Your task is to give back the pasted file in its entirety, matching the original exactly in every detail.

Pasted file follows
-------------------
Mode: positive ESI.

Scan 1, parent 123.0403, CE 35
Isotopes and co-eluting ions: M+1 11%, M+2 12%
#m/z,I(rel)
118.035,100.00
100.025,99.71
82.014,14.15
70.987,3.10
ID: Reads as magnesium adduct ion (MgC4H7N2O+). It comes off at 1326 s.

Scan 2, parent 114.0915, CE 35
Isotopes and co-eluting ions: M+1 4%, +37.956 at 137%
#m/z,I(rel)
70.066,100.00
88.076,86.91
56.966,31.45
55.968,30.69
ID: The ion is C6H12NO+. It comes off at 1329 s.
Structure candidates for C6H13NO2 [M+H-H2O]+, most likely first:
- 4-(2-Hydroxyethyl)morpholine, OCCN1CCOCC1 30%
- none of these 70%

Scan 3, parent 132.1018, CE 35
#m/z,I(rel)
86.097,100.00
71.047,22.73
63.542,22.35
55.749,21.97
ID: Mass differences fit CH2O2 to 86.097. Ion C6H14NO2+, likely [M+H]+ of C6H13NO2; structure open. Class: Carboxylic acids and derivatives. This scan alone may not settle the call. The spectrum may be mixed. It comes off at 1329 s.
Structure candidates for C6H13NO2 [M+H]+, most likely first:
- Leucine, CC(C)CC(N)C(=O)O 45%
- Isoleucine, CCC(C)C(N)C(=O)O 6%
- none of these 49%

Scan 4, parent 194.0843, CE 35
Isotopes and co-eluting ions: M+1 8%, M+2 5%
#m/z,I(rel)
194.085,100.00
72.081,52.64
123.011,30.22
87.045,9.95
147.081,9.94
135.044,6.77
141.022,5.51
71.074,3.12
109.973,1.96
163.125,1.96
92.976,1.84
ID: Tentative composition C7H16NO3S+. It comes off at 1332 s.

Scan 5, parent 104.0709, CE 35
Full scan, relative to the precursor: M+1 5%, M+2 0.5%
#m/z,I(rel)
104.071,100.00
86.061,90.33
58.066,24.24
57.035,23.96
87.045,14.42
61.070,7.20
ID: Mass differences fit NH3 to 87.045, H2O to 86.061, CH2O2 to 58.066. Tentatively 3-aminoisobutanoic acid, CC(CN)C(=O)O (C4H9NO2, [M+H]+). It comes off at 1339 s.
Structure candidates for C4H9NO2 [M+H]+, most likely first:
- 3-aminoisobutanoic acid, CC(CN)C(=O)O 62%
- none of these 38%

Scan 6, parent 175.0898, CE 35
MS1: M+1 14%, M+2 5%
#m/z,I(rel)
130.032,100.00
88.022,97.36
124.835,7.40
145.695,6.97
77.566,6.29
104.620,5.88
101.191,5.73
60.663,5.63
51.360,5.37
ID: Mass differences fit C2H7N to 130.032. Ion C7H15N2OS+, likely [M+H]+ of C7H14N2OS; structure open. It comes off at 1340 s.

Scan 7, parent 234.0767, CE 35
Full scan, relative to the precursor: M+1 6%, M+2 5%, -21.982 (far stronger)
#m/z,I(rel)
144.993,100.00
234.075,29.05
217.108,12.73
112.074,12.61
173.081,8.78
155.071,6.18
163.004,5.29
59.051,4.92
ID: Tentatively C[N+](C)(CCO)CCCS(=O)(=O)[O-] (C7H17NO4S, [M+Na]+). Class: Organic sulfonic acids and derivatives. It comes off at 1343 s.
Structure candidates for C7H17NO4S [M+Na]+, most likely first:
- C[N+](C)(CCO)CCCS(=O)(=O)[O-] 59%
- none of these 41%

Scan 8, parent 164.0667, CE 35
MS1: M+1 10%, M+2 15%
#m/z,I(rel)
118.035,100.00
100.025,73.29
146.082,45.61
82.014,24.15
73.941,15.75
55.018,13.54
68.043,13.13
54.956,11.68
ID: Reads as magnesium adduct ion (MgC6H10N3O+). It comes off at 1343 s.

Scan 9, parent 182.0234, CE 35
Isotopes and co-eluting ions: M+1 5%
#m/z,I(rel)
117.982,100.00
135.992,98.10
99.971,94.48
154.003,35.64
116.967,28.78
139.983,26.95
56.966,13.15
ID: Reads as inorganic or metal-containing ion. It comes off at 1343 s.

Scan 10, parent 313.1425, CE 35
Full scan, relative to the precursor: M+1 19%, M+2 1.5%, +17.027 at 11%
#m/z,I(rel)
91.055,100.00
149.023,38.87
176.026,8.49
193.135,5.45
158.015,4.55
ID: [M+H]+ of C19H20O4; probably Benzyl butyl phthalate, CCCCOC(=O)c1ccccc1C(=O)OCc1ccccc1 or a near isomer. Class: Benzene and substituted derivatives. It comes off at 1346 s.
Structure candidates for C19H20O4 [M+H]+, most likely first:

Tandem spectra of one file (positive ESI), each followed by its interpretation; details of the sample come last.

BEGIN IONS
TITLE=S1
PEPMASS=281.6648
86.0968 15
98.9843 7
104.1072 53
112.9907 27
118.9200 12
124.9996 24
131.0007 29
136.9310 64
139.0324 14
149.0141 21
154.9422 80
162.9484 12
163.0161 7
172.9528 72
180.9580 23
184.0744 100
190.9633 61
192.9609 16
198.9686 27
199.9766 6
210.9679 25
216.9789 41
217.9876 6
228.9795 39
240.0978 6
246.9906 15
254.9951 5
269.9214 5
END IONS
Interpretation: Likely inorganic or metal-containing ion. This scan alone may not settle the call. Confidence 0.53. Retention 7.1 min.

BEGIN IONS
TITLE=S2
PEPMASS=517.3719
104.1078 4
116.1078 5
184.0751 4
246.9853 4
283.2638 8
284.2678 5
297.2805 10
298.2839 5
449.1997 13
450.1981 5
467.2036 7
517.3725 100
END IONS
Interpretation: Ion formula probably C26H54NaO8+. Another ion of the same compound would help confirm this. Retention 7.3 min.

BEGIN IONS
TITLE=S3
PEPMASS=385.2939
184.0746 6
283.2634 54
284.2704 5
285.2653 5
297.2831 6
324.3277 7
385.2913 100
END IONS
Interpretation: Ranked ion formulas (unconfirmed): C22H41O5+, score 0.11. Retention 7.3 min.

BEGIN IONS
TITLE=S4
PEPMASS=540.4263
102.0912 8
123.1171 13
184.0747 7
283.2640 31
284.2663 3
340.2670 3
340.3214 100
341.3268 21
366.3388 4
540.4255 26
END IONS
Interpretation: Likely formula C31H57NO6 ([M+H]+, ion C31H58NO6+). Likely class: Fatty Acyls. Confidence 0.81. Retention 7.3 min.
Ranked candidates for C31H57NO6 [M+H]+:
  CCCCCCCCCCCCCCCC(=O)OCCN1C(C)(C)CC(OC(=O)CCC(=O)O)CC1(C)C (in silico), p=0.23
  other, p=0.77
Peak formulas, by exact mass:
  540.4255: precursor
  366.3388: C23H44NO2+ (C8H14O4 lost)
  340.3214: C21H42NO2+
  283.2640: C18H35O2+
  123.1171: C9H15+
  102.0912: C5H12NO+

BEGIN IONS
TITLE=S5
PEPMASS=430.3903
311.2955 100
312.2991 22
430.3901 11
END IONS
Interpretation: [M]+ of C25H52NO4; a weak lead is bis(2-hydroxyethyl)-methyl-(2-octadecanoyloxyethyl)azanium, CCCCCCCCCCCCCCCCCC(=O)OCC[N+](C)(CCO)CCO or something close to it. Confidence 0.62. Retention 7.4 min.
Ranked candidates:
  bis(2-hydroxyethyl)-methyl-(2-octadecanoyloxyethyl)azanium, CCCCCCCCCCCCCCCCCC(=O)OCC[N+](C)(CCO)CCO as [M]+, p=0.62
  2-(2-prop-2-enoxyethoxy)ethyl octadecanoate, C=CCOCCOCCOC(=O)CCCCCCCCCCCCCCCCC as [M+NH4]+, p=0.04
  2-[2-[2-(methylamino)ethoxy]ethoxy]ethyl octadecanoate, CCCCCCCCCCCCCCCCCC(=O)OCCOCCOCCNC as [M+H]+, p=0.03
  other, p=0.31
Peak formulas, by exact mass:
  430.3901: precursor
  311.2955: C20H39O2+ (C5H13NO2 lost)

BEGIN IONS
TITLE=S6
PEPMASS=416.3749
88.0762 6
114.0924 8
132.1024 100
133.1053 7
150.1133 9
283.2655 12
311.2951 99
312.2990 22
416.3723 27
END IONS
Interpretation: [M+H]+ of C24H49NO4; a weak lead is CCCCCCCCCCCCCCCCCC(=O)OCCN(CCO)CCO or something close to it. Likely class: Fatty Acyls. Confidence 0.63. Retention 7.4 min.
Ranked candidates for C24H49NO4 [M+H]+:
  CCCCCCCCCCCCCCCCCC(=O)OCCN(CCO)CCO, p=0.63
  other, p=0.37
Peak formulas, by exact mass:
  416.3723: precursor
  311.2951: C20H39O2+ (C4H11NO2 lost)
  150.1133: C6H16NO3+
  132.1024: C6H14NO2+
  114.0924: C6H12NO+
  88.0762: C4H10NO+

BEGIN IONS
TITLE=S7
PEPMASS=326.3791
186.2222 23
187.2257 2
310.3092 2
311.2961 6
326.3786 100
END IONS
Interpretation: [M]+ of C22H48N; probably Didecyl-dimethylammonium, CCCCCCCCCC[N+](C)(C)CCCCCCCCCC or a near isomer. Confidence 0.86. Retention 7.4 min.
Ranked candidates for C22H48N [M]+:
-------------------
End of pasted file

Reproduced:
Mode: positive ESI.

Scan 1, parent 123.0403, CE 35
Isotopes and co-eluting ions: M+1 11%, M+2 12%
#m/z,I(rel)
118.035,100.00
100.025,99.71
82.014,14.15
70.987,3.10
ID: Reads as magnesium adduct ion (MgC4H7N2O+). It comes off at 1326 s.

Scan 2, parent 114.0915, CE 35
Isotopes and co-eluting ions: M+1 4%, +37.956 at 137%
#m/z,I(rel)
70.066,100.00
88.076,86.91
56.966,31.45
55.968,30.69
ID: The ion is C6H12NO+. It comes off at 1329 s.
Structure candidates for C6H13NO2 [M+H-H2O]+, most likely first:
- 4-(2-Hydroxyethyl)morpholine, OCCN1CCOCC1 30%
- none of these 70%

Scan 3, parent 132.1018, CE 35
#m/z,I(rel)
86.097,100.00
71.047,22.73
63.542,22.35
55.749,21.97
ID: Mass differences fit CH2O2 to 86.097. Ion C6H14NO2+, likely [M+H]+ of C6H13NO2; structure open. Class: Carboxylic acids and derivatives. This scan alone may not settle the call. The spectrum may be mixed. It comes off at 1329 s.
Structure candidates for C6H13NO2 [M+H]+, most likely first:
- Leucine, CC(C)CC(N)C(=O)O 45%
- Isoleucine, CCC(C)C(N)C(=O)O 6%
- none of these 49%

Scan 4, parent 194.0843, CE 35
Isotopes and co-eluting ions: M+1 8%, M+2 5%
#m/z,I(rel)
194.085,100.00
72.081,52.64
123.011,30.22
87.045,9.95
147.081,9.94
135.044,6.77
141.022,5.51
71.074,3.12
109.973,1.96
163.125,1.96
92.976,1.84
ID: Tentative composition C7H16NO3S+. It comes off at 1332 s.

Scan 5, parent 104.0709, CE 35
Full scan, relative to the precursor: M+1 5%, M+2 0.5%
#m/z,I(rel)
104.071,100.00
86.061,90.33
58.066,24.24
57.035,23.96
87.045,14.42
61.070,7.20
ID: Mass differences fit NH3 to 87.045, H2O to 86.061, CH2O2 to 58.066. Tentatively 3-aminoisobutanoic acid, CC(CN)C(=O)O (C4H9NO2, [M+H]+). It comes off at 1339 s.
Structure candidates for C4H9NO2 [M+H]+, most likely first:
- 3-aminoisobutanoic acid, CC(CN)C(=O)O 62%
- none of these 38%

Scan 6, parent 175.0898, CE 35
MS1: M+1 14%, M+2 5%
#m/z,I(rel)
130.032,100.00
88.022,97.36
124.835,7.40
145.695,6.97
77.566,6.29
104.620,5.88
101.191,5.73
60.663,5.63
51.360,5.37
ID: Mass differences fit C2H7N to 130.032. Ion C7H15N2OS+, likely [M+H]+ of C7H14N2OS; structure open. It comes off at 1340 s.

Scan 7, parent 234.0767, CE 35
Full scan, relative to the precursor: M+1 6%, M+2 5%, -21.982 (far stronger)
#m/z,I(rel)
144.993,100.00
234.075,29.05
217.108,12.73
112.074,12.61
173.081,8.78
155.071,6.18
163.004,5.29
59.051,4.92
ID: Tentatively C[N+](C)(CCO)CCCS(=O)(=O)[O-] (C7H17NO4S, [M+Na]+). Class: Organic sulfonic acids and derivatives. It comes off at 1343 s.
Structure candidates for C7H17NO4S [M+Na]+, most likely first:
- C[N+](C)(CCO)CCCS(=O)(=O)[O-] 59%
- none of these 41%

Scan 8, parent 164.0667, CE 35
MS1: M+1 10%, M+2 15%
#m/z,I(rel)
118.035,100.00
100.025,73.29
146.082,45.61
82.014,24.15
73.941,15.75
55.018,13.54
68.043,13.13
54.956,11.68
ID: Reads as magnesium adduct ion (MgC6H10N3O+). It comes off at 1343 s.

Scan 9, parent 182.0234, CE 35
Isotopes and co-eluting ions: M+1 5%
#m/z,I(rel)
117.982,100.00
135.992,98.10
99.971,94.48
154.003,35.64
116.967,28.78
139.983,26.95
56.966,13.15
ID: Reads as inorganic or metal-containing ion. It comes off at 1343 s.

Scan 10, parent 313.1425, CE 35
Full scan, relative to the precursor: M+1 19%, M+2 1.5%, +17.027 at 11%
#m/z,I(rel)
91.055,100.00
149.023,38.87
176.026,8.49
193.135,5.45
158.015,4.55
ID: [M+H]+ of C19H20O4; probably Benzyl butyl phthalate, CCCCOC(=O)c1ccccc1C(=O)OCc1ccccc1 or a near isomer. Class: Benzene and substituted derivatives. It comes off at 1346 s.
Structure candidates for C19H20O4 [M+H]+, most likely first:

Tandem spectra of one file (positive ESI), each followed by its interpretation; details of the sample come last.

BEGIN IONS
TITLE=S1
PEPMASS=281.6648
86.0968 15
98.9843 7
104.1072 53
112.9907 27
118.9200 12
124.9996 24
131.0007 29
136.9310 64
139.0324 14
149.0141 21
154.9422 80
162.9484 12
163.0161 7
172.9528 72
180.9580 23
184.0744 100
190.9633 61
192.9609 16
198.9686 27
199.9766 6
210.9679 25
216.9789 41
217.9876 6
228.9795 39
240.0978 6
246.9906 15
254.9951 5
269.9214 5
END IONS
Interpretation: Likely inorganic or metal-containing ion. This scan alone may not settle the call. Confidence 0.53. Retention 7.1 min.

BEGIN IONS
TITLE=S2
PEPMASS=517.3719
104.1078 4
116.1078 5
184.0751 4
246.9853 4
283.2638 8
284.2678 5
297.2805 10
298.2839 5
449.1997 13
450.1981 5
467.2036 7
517.3725 100
END IONS
Interpretation: Ion formula probably C26H54NaO8+. Another ion of the same compound would help confirm this. Retention 7.3 min.

BEGIN IONS
TITLE=S3
PEPMASS=385.2939
184.0746 6
283.2634 54
284.2704 5
285.2653 5
297.2831 6
324.3277 7
385.2913 100
END IONS
Interpretation: Ranked ion formulas (unconfirmed): C22H41O5+, score 0.11. Retention 7.3 min.

BEGIN IONS
TITLE=S4
PEPMASS=540.4263
102.0912 8
123.1171 13
184.0747 7
283.2640 31
284.2663 3
340.2670 3
340.3214 100
341.3268 21
366.3388 4
540.4255 26
END IONS
Interpretation: Likely formula C31H57NO6 ([M+H]+, ion C31H58NO6+). Likely class: Fatty Acyls. Confidence 0.81. Retention 7.3 min.
Ranked candidates for C31H57NO6 [M+H]+:
  CCCCCCCCCCCCCCCC(=O)OCCN1C(C)(C)CC(OC(=O)CCC(=O)O)CC1(C)C (in silico), p=0.23
  other, p=0.77
Peak formulas, by exact mass:
  540.4255: precursor
  366.3388: C23H44NO2+ (C8H14O4 lost)
  340.3214: C21H42NO2+
  283.2640: C18H35O2+
  123.1171: C9H15+
  102.0912: C5H12NO+

BEGIN IONS
TITLE=S5
PEPMASS=430.3903
311.2955 100
312.2991 22
430.3901 11
END IONS
Interpretation: [M]+ of C25H52NO4; a weak lead is bis(2-hydroxyethyl)-methyl-(2-octadecanoyloxyethyl)azanium, CCCCCCCCCCCCCCCCCC(=O)OCC[N+](C)(CCO)CCO or something close to it. Confidence 0.62. Retention 7.4 min.
Ranked candidates:
  bis(2-hydroxyethyl)-methyl-(2-octadecanoyloxyethyl)azanium, CCCCCCCCCCCCCCCCCC(=O)OCC[N+](C)(CCO)CCO as [M]+, p=0.62
  2-(2-prop-2-enoxyethoxy)ethyl octadecanoate, C=CCOCCOCCOC(=O)CCCCCCCCCCCCCCCCC as [M+NH4]+, p=0.04
  2-[2-[2-(methylamino)ethoxy]ethoxy]ethyl octadecanoate, CCCCCCCCCCCCCCCCCC(=O)OCCOCCOCCNC as [M+H]+, p=0.03
  other, p=0.31
Peak formulas, by exact mass:
  430.3901: precursor
  311.2955: C20H39O2+ (C5H13NO2 lost)

BEGIN IONS
TITLE=S6
PEPMASS=416.3749
88.0762 6
114.0924 8
132.1024 100
133.1053 7
150.1133 9
283.2655 12
311.2951 99
312.2990 22
416.3723 27
END IONS
Interpretation: [M+H]+ of C24H49NO4; a weak lead is CCCCCCCCCCCCCCCCCC(=O)OCCN(CCO)CCO or something close to it. Likely class: Fatty Acyls. Confidence 0.63. Retention 7.4 min.
Ranked candidates for C24H49NO4 [M+H]+:
  CCCCCCCCCCCCCCCCCC(=O)OCCN(CCO)CCO, p=0.63
  other, p=0.37
Peak formulas, by exact mass:
  416.3723: precursor
  311.2951: C20H39O2+ (C4H11NO2 lost)
  150.1133: C6H16NO3+
  132.1024: C6H14NO2+
  114.0924: C6H12NO+
  88.0762: C4H10NO+

BEGIN IONS
TITLE=S7
PEPMASS=326.3791
186.2222 23
187.2257 2
310.3092 2
311.2961 6
326.3786 100
END IONS
Interpretation: [M]+ of C22H48N; probably Didecyl-dimethylammonium, CCCCCCCCCC[N+](C)(C)CCCCCCCCCC or a near isomer. Confidence 0.86. Retention 7.4 min.
Ranked candidates for C22H48N [M]+: